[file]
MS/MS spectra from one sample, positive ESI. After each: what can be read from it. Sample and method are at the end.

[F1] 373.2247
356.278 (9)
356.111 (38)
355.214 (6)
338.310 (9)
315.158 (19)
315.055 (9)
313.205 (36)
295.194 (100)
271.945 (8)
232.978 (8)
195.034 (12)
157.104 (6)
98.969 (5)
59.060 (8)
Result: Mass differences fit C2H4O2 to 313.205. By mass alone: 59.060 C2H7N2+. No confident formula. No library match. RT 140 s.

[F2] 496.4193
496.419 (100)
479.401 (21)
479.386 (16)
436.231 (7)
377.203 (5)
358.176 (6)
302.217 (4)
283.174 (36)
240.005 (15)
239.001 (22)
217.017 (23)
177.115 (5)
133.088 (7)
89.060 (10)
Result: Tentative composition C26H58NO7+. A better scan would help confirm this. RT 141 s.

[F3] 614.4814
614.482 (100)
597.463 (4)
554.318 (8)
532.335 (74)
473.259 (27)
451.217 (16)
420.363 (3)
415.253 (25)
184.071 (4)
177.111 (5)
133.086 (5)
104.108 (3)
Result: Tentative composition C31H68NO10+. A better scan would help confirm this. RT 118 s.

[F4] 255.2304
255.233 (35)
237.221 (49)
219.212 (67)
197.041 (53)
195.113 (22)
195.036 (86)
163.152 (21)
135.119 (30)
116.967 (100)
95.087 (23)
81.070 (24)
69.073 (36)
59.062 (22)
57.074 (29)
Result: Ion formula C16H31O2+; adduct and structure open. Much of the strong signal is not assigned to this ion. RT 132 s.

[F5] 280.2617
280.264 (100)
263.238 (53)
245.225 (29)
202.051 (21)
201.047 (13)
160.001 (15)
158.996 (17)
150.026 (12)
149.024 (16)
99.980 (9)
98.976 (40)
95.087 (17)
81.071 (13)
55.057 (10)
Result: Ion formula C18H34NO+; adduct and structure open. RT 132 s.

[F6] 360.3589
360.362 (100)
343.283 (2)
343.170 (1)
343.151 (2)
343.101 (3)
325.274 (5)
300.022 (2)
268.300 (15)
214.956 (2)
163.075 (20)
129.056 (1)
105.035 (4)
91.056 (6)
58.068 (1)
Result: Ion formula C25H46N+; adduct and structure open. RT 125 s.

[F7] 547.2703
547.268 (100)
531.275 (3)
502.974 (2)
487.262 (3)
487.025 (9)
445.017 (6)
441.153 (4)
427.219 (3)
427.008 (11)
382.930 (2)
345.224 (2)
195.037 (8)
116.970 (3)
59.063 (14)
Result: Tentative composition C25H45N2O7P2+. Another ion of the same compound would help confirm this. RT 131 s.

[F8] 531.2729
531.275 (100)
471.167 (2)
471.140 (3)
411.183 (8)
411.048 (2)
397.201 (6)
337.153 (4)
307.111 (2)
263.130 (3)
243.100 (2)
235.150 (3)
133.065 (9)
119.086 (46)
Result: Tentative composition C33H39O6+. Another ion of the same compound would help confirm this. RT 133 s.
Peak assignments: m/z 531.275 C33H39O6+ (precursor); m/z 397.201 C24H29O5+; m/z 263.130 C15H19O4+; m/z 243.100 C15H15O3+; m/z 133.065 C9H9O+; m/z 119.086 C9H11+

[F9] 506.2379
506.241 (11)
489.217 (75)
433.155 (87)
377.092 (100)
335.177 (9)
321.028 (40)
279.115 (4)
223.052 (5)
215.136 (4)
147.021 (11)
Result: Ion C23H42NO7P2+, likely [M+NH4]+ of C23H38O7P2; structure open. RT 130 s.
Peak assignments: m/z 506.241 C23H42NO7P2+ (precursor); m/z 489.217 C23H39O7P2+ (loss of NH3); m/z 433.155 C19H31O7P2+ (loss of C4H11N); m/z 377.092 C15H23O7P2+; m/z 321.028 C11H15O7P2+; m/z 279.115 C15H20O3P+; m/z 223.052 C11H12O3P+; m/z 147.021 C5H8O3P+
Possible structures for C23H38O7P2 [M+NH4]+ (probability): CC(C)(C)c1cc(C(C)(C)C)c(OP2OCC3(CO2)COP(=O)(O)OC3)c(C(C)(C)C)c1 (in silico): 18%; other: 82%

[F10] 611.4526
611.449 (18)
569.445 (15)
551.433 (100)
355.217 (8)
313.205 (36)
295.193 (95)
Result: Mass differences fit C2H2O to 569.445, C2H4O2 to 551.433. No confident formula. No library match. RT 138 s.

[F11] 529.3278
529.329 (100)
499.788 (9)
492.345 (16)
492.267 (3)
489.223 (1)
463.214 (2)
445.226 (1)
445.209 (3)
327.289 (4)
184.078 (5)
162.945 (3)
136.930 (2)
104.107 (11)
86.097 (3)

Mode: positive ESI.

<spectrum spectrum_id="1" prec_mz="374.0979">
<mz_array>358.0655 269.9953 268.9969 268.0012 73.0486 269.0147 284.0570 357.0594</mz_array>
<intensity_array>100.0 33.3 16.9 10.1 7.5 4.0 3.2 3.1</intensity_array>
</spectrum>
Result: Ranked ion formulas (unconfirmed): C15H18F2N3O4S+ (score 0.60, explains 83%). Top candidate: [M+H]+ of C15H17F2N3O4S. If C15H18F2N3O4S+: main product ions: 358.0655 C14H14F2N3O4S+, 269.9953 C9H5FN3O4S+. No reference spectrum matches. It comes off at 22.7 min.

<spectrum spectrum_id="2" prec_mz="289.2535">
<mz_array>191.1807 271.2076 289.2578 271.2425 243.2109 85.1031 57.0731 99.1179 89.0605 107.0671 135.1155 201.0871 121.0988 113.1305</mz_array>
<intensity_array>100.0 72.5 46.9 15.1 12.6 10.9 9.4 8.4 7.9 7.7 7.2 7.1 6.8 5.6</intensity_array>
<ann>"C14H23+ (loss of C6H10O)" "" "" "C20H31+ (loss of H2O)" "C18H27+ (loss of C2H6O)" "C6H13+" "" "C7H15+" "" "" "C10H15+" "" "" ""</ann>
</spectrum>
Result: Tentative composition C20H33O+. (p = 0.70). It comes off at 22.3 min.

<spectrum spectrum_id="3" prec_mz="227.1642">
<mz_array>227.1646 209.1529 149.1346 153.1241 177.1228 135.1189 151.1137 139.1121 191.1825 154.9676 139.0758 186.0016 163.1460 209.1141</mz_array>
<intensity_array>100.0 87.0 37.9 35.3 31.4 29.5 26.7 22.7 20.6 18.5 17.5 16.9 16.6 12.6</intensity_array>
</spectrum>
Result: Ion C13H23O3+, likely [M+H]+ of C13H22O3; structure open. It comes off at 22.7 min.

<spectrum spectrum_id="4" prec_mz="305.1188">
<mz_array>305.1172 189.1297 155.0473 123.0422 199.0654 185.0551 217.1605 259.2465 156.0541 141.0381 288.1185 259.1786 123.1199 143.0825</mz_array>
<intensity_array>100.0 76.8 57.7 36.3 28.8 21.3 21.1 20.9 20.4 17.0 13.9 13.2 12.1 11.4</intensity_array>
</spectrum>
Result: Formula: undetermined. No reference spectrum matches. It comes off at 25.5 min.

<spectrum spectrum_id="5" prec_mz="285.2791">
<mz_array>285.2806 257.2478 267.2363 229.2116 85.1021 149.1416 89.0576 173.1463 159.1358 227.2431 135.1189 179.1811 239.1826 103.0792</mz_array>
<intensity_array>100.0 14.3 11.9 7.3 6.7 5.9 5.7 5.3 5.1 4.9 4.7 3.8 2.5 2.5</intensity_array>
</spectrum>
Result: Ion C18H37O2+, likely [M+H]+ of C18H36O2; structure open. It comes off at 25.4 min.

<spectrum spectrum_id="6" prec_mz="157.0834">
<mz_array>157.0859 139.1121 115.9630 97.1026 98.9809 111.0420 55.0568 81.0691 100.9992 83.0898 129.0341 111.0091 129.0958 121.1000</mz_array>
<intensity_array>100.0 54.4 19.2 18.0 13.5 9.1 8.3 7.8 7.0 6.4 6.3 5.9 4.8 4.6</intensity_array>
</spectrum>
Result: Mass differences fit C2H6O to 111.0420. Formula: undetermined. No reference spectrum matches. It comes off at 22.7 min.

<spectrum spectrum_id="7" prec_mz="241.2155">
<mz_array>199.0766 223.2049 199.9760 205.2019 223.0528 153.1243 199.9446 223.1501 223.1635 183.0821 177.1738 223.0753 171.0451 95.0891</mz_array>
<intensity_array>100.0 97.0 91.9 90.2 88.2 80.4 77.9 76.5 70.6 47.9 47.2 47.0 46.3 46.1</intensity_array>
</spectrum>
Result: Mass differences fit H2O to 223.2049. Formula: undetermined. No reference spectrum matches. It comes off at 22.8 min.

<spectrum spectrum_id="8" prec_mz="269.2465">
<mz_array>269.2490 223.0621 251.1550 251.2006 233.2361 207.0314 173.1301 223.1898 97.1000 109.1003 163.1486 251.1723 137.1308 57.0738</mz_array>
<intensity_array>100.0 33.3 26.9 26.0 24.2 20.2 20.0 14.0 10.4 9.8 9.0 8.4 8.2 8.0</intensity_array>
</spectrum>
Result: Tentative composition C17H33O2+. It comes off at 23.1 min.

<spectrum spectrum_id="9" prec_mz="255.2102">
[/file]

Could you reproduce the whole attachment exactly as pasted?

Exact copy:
MS/MS spectra from one sample, positive ESI. After each: what can be read from it. Sample and method are at the end.

[F1] 373.2247
356.278 (9)
356.111 (38)
355.214 (6)
338.310 (9)
315.158 (19)
315.055 (9)
313.205 (36)
295.194 (100)
271.945 (8)
232.978 (8)
195.034 (12)
157.104 (6)
98.969 (5)
59.060 (8)
Result: Mass differences fit C2H4O2 to 313.205. By mass alone: 59.060 C2H7N2+. No confident formula. No library match. RT 140 s.

[F2] 496.4193
496.419 (100)
479.401 (21)
479.386 (16)
436.231 (7)
377.203 (5)
358.176 (6)
302.217 (4)
283.174 (36)
240.005 (15)
239.001 (22)
217.017 (23)
177.115 (5)
133.088 (7)
89.060 (10)
Result: Tentative composition C26H58NO7+. A better scan would help confirm this. RT 141 s.

[F3] 614.4814
614.482 (100)
597.463 (4)
554.318 (8)
532.335 (74)
473.259 (27)
451.217 (16)
420.363 (3)
415.253 (25)
184.071 (4)
177.111 (5)
133.086 (5)
104.108 (3)
Result: Tentative composition C31H68NO10+. A better scan would help confirm this. RT 118 s.

[F4] 255.2304
255.233 (35)
237.221 (49)
219.212 (67)
197.041 (53)
195.113 (22)
195.036 (86)
163.152 (21)
135.119 (30)
116.967 (100)
95.087 (23)
81.070 (24)
69.073 (36)
59.062 (22)
57.074 (29)
Result: Ion formula C16H31O2+; adduct and structure open. Much of the strong signal is not assigned to this ion. RT 132 s.

[F5] 280.2617
280.264 (100)
263.238 (53)
245.225 (29)
202.051 (21)
201.047 (13)
160.001 (15)
158.996 (17)
150.026 (12)
149.024 (16)
99.980 (9)
98.976 (40)
95.087 (17)
81.071 (13)
55.057 (10)
Result: Ion formula C18H34NO+; adduct and structure open. RT 132 s.

[F6] 360.3589
360.362 (100)
343.283 (2)
343.170 (1)
343.151 (2)
343.101 (3)
325.274 (5)
300.022 (2)
268.300 (15)
214.956 (2)
163.075 (20)
129.056 (1)
105.035 (4)
91.056 (6)
58.068 (1)
Result: Ion formula C25H46N+; adduct and structure open. RT 125 s.

[F7] 547.2703
547.268 (100)
531.275 (3)
502.974 (2)
487.262 (3)
487.025 (9)
445.017 (6)
441.153 (4)
427.219 (3)
427.008 (11)
382.930 (2)
345.224 (2)
195.037 (8)
116.970 (3)
59.063 (14)
Result: Tentative composition C25H45N2O7P2+. Another ion of the same compound would help confirm this. RT 131 s.

[F8] 531.2729
531.275 (100)
471.167 (2)
471.140 (3)
411.183 (8)
411.048 (2)
397.201 (6)
337.153 (4)
307.111 (2)
263.130 (3)
243.100 (2)
235.150 (3)
133.065 (9)
119.086 (46)
Result: Tentative composition C33H39O6+. Another ion of the same compound would help confirm this. RT 133 s.
Peak assignments: m/z 531.275 C33H39O6+ (precursor); m/z 397.201 C24H29O5+; m/z 263.130 C15H19O4+; m/z 243.100 C15H15O3+; m/z 133.065 C9H9O+; m/z 119.086 C9H11+

[F9] 506.2379
506.241 (11)
489.217 (75)
433.155 (87)
377.092 (100)
335.177 (9)
321.028 (40)
279.115 (4)
223.052 (5)
215.136 (4)
147.021 (11)
Result: Ion C23H42NO7P2+, likely [M+NH4]+ of C23H38O7P2; structure open. RT 130 s.
Peak assignments: m/z 506.241 C23H42NO7P2+ (precursor); m/z 489.217 C23H39O7P2+ (loss of NH3); m/z 433.155 C19H31O7P2+ (loss of C4H11N); m/z 377.092 C15H23O7P2+; m/z 321.028 C11H15O7P2+; m/z 279.115 C15H20O3P+; m/z 223.052 C11H12O3P+; m/z 147.021 C5H8O3P+
Possible structures for C23H38O7P2 [M+NH4]+ (probability): CC(C)(C)c1cc(C(C)(C)C)c(OP2OCC3(CO2)COP(=O)(O)OC3)c(C(C)(C)C)c1 (in silico): 18%; other: 82%

[F10] 611.4526
611.449 (18)
569.445 (15)
551.433 (100)
355.217 (8)
313.205 (36)
295.193 (95)
Result: Mass differences fit C2H2O to 569.445, C2H4O2 to 551.433. No confident formula. No library match. RT 138 s.

[F11] 529.3278
529.329 (100)
499.788 (9)
492.345 (16)
492.267 (3)
489.223 (1)
463.214 (2)
445.226 (1)
445.209 (3)
327.289 (4)
184.078 (5)
162.945 (3)
136.930 (2)
104.107 (11)
86.097 (3)

Mode: positive ESI.

<spectrum spectrum_id="1" prec_mz="374.0979">
<mz_array>358.0655 269.9953 268.9969 268.0012 73.0486 269.0147 284.0570 357.0594</mz_array>
<intensity_array>100.0 33.3 16.9 10.1 7.5 4.0 3.2 3.1</intensity_array>
</spectrum>
Result: Ranked ion formulas (unconfirmed): C15H18F2N3O4S+ (score 0.60, explains 83%). Top candidate: [M+H]+ of C15H17F2N3O4S. If C15H18F2N3O4S+: main product ions: 358.0655 C14H14F2N3O4S+, 269.9953 C9H5FN3O4S+. No reference spectrum matches. It comes off at 22.7 min.

<spectrum spectrum_id="2" prec_mz="289.2535">
<mz_array>191.1807 271.2076 289.2578 271.2425 243.2109 85.1031 57.0731 99.1179 89.0605 107.0671 135.1155 201.0871 121.0988 113.1305</mz_array>
<intensity_array>100.0 72.5 46.9 15.1 12.6 10.9 9.4 8.4 7.9 7.7 7.2 7.1 6.8 5.6</intensity_array>
<ann>"C14H23+ (loss of C6H10O)" "" "" "C20H31+ (loss of H2O)" "C18H27+ (loss of C2H6O)" "C6H13+" "" "C7H15+" "" "" "C10H15+" "" "" ""</ann>
</spectrum>
Result: Tentative composition C20H33O+. (p = 0.70). It comes off at 22.3 min.

<spectrum spectrum_id="3" prec_mz="227.1642">
<mz_array>227.1646 209.1529 149.1346 153.1241 177.1228 135.1189 151.1137 139.1121 191.1825 154.9676 139.0758 186.0016 163.1460 209.1141</mz_array>
<intensity_array>100.0 87.0 37.9 35.3 31.4 29.5 26.7 22.7 20.6 18.5 17.5 16.9 16.6 12.6</intensity_array>
</spectrum>
Result: Ion C13H23O3+, likely [M+H]+ of C13H22O3; structure open. It comes off at 22.7 min.

<spectrum spectrum_id="4" prec_mz="305.1188">
<mz_array>305.1172 189.1297 155.0473 123.0422 199.0654 185.0551 217.1605 259.2465 156.0541 141.0381 288.1185 259.1786 123.1199 143.0825</mz_array>
<intensity_array>100.0 76.8 57.7 36.3 28.8 21.3 21.1 20.9 20.4 17.0 13.9 13.2 12.1 11.4</intensity_array>
</spectrum>
Result: Formula: undetermined. No reference spectrum matches. It comes off at 25.5 min.

<spectrum spectrum_id="5" prec_mz="285.2791">
<mz_array>285.2806 257.2478 267.2363 229.2116 85.1021 149.1416 89.0576 173.1463 159.1358 227.2431 135.1189 179.1811 239.1826 103.0792</mz_array>
<intensity_array>100.0 14.3 11.9 7.3 6.7 5.9 5.7 5.3 5.1 4.9 4.7 3.8 2.5 2.5</intensity_array>
</spectrum>
Result: Ion C18H37O2+, likely [M+H]+ of C18H36O2; structure open. It comes off at 25.4 min.

<spectrum spectrum_id="6" prec_mz="157.0834">
<mz_array>157.0859 139.1121 115.9630 97.1026 98.9809 111.0420 55.0568 81.0691 100.9992 83.0898 129.0341 111.0091 129.0958 121.1000</mz_array>
<intensity_array>100.0 54.4 19.2 18.0 13.5 9.1 8.3 7.8 7.0 6.4 6.3 5.9 4.8 4.6</intensity_array>
</spectrum>
Result: Mass differences fit C2H6O to 111.0420. Formula: undetermined. No reference spectrum matches. It comes off at 22.7 min.

<spectrum spectrum_id="7" prec_mz="241.2155">
<mz_array>199.0766 223.2049 199.9760 205.2019 223.0528 153.1243 199.9446 223.1501 223.1635 183.0821 177.1738 223.0753 171.0451 95.0891</mz_array>
<intensity_array>100.0 97.0 91.9 90.2 88.2 80.4 77.9 76.5 70.6 47.9 47.2 47.0 46.3 46.1</intensity_array>
</spectrum>
Result: Mass differences fit H2O to 223.2049. Formula: undetermined. No reference spectrum matches. It comes off at 22.8 min.

<spectrum spectrum_id="8" prec_mz="269.2465">
<mz_array>269.2490 223.0621 251.1550 251.2006 233.2361 207.0314 173.1301 223.1898 97.1000 109.1003 163.1486 251.1723 137.1308 57.0738</mz_array>
<intensity_array>100.0 33.3 26.9 26.0 24.2 20.2 20.0 14.0 10.4 9.8 9.0 8.4 8.2 8.0</intensity_array>
</spectrum>
Result: Tentative composition C17H33O2+. It comes off at 23.1 min.

<spectrum spectrum_id="9" prec_mz="255.2102">